Honestly, the term “All Natural” cracks me up when I see it on products at grocery stores. The unfortunate thing is that many people interpret that as a positive term and do not realize that some of the things with that label are filled with chemicals and unnatural products.

Mystic Cheese makers
Mystic Cheese makers

I recommend, and actually beg, that people talk to the person they are buying from to see what they are using in their products. If you are at another farmers market, find out what guidelines they have and how they are being enforced. We (the shopper/eater) have to be our own advocates and vendors and farmers at farmers markets, that are legit, want to talk about their product.


Staples High School Chef/Instructor Cecily Gans with students
Staples High School Chef/Instructor Cecily Gans with students

What are some of the challenges you have faced?

Some of our challenges have been creating a sustainable business model, raising money, and getting more people to the market. We have an endless untapped audience in the area. I would love to see the Westport Farmers’ Market be known as the best one around – where you can enjoy interesting company of neighbors and farmers, munch on a morning snack or sit down for lunch and buy your food for the entire week.


The Westport Farmers’ Market

50 Imperial Avenue

Westport, CT.

10am-2pm every Thursday ( 5/22 through 11/6)

Note that the market’s website is currently under construction, but check back on June 1st to see the full vendor list.


Facts about Farmers’ Markets:


  • According to the USDA, nearly one million customers visit farmers’ markets each week across the country.
  • Roughly 20,000 farmers sell their produce at farmers’ markets.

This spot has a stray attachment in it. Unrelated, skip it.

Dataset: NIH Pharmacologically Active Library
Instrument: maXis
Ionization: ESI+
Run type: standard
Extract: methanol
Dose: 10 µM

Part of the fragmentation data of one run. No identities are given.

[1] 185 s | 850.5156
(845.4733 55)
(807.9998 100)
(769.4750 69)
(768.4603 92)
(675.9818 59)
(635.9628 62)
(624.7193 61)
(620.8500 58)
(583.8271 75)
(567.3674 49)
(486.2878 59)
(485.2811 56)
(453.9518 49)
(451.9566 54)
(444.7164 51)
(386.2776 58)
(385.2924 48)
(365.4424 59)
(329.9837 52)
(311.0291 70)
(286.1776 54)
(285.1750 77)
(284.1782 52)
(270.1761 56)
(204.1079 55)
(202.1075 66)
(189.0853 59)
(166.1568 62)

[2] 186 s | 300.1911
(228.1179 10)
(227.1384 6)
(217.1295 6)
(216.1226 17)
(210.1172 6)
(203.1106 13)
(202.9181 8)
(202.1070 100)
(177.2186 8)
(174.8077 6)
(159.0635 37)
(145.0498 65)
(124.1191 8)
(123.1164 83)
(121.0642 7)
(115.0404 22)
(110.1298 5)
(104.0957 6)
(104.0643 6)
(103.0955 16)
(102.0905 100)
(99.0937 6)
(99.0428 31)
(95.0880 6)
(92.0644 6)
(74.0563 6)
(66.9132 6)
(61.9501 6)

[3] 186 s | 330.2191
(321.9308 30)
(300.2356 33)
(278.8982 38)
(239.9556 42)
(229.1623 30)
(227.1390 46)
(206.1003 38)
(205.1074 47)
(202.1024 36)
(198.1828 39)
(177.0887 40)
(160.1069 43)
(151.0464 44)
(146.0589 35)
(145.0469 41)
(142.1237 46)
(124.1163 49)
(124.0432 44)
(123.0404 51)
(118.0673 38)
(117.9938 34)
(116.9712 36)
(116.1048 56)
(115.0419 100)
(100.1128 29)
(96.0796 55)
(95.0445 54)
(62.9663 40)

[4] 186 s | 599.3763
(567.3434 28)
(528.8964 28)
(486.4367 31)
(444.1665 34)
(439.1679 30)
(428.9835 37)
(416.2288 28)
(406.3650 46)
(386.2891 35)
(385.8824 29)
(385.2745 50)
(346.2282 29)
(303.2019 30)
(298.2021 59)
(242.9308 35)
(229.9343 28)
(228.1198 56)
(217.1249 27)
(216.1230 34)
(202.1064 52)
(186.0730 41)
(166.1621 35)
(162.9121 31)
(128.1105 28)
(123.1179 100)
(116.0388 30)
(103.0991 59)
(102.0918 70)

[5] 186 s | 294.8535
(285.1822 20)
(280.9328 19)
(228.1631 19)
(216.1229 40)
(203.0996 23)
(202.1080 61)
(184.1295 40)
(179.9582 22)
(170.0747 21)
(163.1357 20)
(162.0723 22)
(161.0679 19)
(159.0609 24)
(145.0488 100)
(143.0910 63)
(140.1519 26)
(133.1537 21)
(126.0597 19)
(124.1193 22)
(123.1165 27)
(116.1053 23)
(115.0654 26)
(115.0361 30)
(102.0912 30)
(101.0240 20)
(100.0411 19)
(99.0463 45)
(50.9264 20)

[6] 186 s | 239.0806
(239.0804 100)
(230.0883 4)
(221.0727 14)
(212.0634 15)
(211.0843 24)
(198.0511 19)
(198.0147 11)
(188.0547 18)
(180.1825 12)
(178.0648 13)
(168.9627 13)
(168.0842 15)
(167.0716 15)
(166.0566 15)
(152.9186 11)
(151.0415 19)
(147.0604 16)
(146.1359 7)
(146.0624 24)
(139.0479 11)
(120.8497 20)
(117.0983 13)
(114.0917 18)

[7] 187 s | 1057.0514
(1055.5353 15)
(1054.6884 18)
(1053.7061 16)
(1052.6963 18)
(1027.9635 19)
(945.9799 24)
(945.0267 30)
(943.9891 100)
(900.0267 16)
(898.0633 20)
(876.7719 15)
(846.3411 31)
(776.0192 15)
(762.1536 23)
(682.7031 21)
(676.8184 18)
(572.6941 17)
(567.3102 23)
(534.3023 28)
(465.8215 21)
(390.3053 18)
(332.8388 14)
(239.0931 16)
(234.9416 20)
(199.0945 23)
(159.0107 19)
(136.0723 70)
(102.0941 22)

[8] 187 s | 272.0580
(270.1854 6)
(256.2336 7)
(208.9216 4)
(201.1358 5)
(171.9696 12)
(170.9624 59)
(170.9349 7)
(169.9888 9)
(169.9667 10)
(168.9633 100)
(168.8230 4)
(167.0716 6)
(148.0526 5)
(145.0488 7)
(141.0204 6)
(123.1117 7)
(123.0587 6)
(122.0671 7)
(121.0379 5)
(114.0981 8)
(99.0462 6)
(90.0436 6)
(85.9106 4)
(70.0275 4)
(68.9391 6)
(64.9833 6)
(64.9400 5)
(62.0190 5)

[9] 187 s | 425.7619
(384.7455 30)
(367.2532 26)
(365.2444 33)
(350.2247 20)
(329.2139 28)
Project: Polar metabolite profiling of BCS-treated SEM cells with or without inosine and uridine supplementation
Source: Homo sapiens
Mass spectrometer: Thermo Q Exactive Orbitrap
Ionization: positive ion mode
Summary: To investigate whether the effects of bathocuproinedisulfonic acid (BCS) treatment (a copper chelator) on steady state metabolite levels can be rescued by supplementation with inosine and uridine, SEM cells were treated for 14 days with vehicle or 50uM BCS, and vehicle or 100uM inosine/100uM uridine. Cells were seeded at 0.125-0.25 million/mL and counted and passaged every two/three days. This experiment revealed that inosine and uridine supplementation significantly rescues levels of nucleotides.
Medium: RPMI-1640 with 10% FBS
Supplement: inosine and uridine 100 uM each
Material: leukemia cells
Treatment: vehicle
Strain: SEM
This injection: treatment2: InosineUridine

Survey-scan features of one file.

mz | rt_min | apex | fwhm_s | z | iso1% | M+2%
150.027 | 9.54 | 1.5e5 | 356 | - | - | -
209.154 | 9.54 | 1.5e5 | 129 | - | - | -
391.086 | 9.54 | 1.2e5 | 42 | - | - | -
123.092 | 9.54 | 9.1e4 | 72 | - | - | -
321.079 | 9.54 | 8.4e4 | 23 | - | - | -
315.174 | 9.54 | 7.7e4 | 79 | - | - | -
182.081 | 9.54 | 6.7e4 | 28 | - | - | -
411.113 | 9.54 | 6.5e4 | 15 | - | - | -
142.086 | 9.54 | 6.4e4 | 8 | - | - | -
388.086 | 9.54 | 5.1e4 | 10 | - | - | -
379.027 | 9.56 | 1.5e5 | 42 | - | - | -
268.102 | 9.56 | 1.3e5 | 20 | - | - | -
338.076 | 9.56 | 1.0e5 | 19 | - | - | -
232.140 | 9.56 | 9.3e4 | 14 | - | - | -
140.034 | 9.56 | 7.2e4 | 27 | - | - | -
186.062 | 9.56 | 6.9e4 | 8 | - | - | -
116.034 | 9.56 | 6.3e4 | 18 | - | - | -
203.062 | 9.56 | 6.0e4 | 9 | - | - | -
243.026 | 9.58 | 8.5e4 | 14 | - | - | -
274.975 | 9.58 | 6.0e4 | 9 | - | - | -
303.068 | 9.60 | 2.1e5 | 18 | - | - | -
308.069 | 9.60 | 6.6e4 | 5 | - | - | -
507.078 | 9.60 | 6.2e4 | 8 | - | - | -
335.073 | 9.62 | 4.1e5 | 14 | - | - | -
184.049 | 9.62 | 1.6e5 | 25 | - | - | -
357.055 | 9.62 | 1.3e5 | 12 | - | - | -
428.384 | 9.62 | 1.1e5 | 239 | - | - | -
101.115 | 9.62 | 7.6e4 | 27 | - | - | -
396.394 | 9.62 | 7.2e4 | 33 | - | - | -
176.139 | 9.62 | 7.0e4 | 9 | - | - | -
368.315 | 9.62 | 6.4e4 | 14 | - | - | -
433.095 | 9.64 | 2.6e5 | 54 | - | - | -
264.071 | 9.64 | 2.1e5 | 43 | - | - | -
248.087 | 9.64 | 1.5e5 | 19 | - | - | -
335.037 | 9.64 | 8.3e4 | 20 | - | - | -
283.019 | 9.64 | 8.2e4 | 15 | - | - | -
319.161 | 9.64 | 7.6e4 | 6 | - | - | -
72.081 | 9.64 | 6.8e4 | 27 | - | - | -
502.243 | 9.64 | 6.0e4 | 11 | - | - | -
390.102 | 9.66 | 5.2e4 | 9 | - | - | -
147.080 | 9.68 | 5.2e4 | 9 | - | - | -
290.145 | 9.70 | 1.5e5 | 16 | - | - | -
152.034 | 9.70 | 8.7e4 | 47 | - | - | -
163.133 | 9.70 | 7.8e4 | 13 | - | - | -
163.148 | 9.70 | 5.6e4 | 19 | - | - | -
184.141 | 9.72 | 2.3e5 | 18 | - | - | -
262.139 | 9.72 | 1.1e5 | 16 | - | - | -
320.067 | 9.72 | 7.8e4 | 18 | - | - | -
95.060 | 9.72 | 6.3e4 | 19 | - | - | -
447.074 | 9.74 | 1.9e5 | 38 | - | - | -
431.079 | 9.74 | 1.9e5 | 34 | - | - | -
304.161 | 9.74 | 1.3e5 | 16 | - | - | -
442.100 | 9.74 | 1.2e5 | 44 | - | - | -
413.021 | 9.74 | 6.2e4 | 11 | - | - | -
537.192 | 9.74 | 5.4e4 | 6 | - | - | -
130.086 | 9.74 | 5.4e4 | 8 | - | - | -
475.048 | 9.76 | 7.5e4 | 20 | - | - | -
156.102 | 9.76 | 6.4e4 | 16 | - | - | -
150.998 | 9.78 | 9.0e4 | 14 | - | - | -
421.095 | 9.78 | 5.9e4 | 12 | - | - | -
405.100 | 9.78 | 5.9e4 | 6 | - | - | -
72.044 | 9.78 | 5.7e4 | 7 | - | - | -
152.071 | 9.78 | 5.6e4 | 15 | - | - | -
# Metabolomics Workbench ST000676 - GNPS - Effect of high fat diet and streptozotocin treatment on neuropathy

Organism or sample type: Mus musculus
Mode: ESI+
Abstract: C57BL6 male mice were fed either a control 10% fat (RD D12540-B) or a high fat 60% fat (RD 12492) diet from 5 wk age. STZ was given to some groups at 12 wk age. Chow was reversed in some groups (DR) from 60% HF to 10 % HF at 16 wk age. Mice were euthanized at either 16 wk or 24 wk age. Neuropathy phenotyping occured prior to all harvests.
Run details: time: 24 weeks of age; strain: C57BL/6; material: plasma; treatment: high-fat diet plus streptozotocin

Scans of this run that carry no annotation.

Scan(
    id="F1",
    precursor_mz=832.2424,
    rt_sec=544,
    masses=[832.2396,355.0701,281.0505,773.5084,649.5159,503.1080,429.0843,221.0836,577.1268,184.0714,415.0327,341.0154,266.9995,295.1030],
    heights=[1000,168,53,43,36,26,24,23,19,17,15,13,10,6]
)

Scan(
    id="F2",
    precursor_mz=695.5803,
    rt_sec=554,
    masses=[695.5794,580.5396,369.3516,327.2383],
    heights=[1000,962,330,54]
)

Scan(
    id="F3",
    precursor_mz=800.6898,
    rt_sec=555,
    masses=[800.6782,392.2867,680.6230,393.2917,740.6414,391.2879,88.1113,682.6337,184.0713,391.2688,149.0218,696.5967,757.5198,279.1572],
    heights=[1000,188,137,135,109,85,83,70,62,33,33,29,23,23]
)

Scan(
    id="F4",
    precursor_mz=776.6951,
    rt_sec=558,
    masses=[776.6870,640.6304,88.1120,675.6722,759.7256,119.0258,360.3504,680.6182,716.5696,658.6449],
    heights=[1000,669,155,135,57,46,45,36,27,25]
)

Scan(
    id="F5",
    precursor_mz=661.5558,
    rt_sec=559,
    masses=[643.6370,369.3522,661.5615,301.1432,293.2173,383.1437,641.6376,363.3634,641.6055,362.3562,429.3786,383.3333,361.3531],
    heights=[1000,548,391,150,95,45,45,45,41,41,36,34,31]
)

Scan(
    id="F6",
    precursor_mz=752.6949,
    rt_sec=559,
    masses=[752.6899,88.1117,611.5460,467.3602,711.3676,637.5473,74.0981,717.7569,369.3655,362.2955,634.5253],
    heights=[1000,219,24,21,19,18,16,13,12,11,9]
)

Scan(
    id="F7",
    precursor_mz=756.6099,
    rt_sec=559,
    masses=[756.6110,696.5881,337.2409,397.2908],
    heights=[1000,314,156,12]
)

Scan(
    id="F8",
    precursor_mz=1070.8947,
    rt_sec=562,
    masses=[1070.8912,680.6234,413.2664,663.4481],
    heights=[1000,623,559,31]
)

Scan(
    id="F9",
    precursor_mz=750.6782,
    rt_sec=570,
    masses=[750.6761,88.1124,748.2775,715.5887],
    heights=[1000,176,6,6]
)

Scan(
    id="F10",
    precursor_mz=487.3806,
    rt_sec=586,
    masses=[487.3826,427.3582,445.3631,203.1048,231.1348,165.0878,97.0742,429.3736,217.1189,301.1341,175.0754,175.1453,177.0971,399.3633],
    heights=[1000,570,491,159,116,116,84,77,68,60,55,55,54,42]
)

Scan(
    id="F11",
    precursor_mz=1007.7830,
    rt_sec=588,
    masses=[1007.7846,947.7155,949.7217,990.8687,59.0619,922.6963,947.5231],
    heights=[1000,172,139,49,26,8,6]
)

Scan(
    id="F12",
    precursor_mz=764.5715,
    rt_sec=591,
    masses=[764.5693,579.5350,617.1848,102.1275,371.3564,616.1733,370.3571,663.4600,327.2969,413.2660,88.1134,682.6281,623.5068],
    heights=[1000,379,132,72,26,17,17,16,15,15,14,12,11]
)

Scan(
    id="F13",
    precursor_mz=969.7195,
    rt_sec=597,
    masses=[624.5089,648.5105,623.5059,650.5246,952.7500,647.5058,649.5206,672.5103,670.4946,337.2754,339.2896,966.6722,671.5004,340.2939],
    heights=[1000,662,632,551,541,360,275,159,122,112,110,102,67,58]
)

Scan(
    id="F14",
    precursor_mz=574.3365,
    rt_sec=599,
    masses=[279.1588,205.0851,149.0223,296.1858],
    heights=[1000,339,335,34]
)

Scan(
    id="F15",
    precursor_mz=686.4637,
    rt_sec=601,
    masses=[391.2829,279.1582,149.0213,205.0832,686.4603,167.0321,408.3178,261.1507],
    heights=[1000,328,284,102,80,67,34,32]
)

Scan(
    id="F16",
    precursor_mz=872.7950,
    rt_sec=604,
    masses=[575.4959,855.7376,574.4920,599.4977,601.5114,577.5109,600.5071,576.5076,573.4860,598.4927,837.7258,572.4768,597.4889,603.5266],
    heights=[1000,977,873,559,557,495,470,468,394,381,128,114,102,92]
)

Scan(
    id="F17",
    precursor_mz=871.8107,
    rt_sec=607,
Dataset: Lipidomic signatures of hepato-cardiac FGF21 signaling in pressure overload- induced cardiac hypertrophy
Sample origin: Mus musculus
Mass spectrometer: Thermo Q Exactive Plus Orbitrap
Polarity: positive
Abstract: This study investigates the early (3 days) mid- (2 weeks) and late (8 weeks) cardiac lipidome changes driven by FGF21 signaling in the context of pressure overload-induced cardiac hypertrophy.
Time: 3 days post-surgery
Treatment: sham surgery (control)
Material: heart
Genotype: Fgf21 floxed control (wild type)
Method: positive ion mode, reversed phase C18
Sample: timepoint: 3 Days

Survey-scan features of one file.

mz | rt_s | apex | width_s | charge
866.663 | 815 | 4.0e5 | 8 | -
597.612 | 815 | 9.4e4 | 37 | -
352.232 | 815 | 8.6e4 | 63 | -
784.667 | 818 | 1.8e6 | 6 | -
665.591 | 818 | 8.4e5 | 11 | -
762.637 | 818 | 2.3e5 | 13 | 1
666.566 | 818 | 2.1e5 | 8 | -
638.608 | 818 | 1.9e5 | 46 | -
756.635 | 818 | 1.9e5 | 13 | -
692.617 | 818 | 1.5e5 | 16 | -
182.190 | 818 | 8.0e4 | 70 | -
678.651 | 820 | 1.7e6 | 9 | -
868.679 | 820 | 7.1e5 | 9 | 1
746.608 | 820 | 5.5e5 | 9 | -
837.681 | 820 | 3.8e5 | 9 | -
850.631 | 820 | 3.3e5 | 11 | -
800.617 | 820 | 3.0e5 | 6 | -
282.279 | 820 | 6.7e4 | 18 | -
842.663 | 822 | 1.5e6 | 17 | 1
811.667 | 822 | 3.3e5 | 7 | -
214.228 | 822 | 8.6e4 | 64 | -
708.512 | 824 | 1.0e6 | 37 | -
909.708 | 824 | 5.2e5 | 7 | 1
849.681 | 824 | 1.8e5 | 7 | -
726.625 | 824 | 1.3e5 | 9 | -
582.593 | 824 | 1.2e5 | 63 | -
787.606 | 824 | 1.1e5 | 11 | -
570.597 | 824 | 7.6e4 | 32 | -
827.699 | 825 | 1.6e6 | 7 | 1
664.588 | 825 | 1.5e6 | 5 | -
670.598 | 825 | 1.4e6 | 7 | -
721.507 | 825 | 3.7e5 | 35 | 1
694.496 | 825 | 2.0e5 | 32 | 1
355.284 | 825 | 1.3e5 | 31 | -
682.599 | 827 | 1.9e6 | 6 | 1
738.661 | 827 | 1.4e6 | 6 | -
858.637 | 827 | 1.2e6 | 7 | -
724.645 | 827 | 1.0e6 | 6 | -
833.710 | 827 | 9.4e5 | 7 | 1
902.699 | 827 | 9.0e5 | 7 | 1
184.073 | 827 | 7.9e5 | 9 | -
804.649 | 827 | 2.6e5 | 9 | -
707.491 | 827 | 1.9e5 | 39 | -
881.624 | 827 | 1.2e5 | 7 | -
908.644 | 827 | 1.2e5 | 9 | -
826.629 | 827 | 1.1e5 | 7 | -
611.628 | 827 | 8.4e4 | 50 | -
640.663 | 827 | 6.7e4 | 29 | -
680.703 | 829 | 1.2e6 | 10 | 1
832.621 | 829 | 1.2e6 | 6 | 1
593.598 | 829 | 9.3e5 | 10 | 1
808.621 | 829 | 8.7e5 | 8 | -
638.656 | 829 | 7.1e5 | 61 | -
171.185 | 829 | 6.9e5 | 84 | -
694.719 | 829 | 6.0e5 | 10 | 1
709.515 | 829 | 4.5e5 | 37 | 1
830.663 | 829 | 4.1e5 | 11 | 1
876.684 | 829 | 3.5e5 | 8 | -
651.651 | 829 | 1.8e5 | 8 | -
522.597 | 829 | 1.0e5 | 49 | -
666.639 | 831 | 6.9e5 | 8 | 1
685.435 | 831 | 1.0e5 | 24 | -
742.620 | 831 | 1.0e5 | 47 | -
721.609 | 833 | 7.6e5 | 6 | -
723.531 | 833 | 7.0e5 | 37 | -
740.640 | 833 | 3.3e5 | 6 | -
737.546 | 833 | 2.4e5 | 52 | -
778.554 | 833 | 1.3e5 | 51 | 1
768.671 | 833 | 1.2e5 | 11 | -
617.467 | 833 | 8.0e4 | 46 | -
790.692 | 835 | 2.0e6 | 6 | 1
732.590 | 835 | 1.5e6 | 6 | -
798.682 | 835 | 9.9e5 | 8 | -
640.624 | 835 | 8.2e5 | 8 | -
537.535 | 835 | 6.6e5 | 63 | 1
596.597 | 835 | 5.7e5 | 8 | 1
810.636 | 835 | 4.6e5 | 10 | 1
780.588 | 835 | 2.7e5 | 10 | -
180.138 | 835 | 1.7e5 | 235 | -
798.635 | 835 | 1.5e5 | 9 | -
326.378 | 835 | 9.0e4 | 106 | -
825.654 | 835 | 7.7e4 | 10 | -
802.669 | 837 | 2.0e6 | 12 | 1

• On average, a given vegetable travels about 2,000 miles from field to table. In contrast, the USDA estimates that produce sold at farmers’ markets travels less than 50 miles.


Regular Vendors (highlighted vendors are those we have written about):


The Local Catch – Charlestown, RI

Two Guys From Woodbridge – Hamden, CT

Sanskow’s Beaver Brook Farm – Lyme, CT

Skinny Pines, LLC – Easton, CT

Riverbank Farm – Roxbury, CT

Sono Baking Company – South Norwalk CT

Fort Hill Farm – New Milford, CT

Beltane Farm – Lebanon, CT

Arogya – Westport, CT

Woodland Farm – South Glastonbury, CT

The Stand – Fairfield, CT

Boxcar Cantina – Greenwich, CT

Sport Hill Farm – Easton, CT

Oxhollow Farm – Roxbury, CT

Huckleberry Artisan Pastries – Bridgeport, CT

Rose’s Berry Farm – Glastonbury, CT

Raus Coffee Company – Stamford, CT

Mystic Cheese Company –Mystic, CT

Aradia Farm – Southbury, CT

Sugar & Olives – Norwalk, CT

Wave Hill Bread – Norwalk, CT

Muddy Feet Flower Farm – Ashford, CT

Backy 40 Kitchen – Greenwich, CT

Simply Delicious – Norwalk, CT

OM Champagne Tea – Bedford, NY

Silvermine Apairy – Norwalk, CT

Moorefield Herb Farm – Monroe, CT


Rotating Vendors:


Doc’s Maple Syrup – Woodhill, NY

Flour City Pasta – Fairport, NY

Nutty Bunny – Westport, CT

Farm 2 Jars – Redding, CT

Molly & Murphy – Trumbull, CT

Greenwich Food Company – Greenwich, CT

Bounty Truck – Fairfield, CT

Izzi B Desserts – Westport, CT

With Love From The Cupboard – Westport, CT

Olive Oil of the World – Westport, CT

Lobstercraft – Norwalk, CT

Carrot Top Kitchens – Redding, CT




    • Thanks for your feedback, James. If you don’t believe that eating organic is better for you it’s great that you support CT farmers and small businesses by shopping at the Westport Farmers’ Market. Good for all of us!

  1. […] Radishes, Liz and her fancy Westport Farmers’ Market bag. Liz is an ambassador at the market since she is a hardcore locavore (a person whose diet consists only or principally of locally grown or produced food) and a regular market shopper. She and the other ambassadors wear tags that inform shoppers that they are the best people to ask questions of: what to do with a particular veggie or fruit, how to find information, recipe ideas, anything! If they don’t know the answers, they know who to ask and will guide the shoppers to the right person. More about the market and Liz’s interview with Lori Cochran Dougall, the Market Director, HERE. […]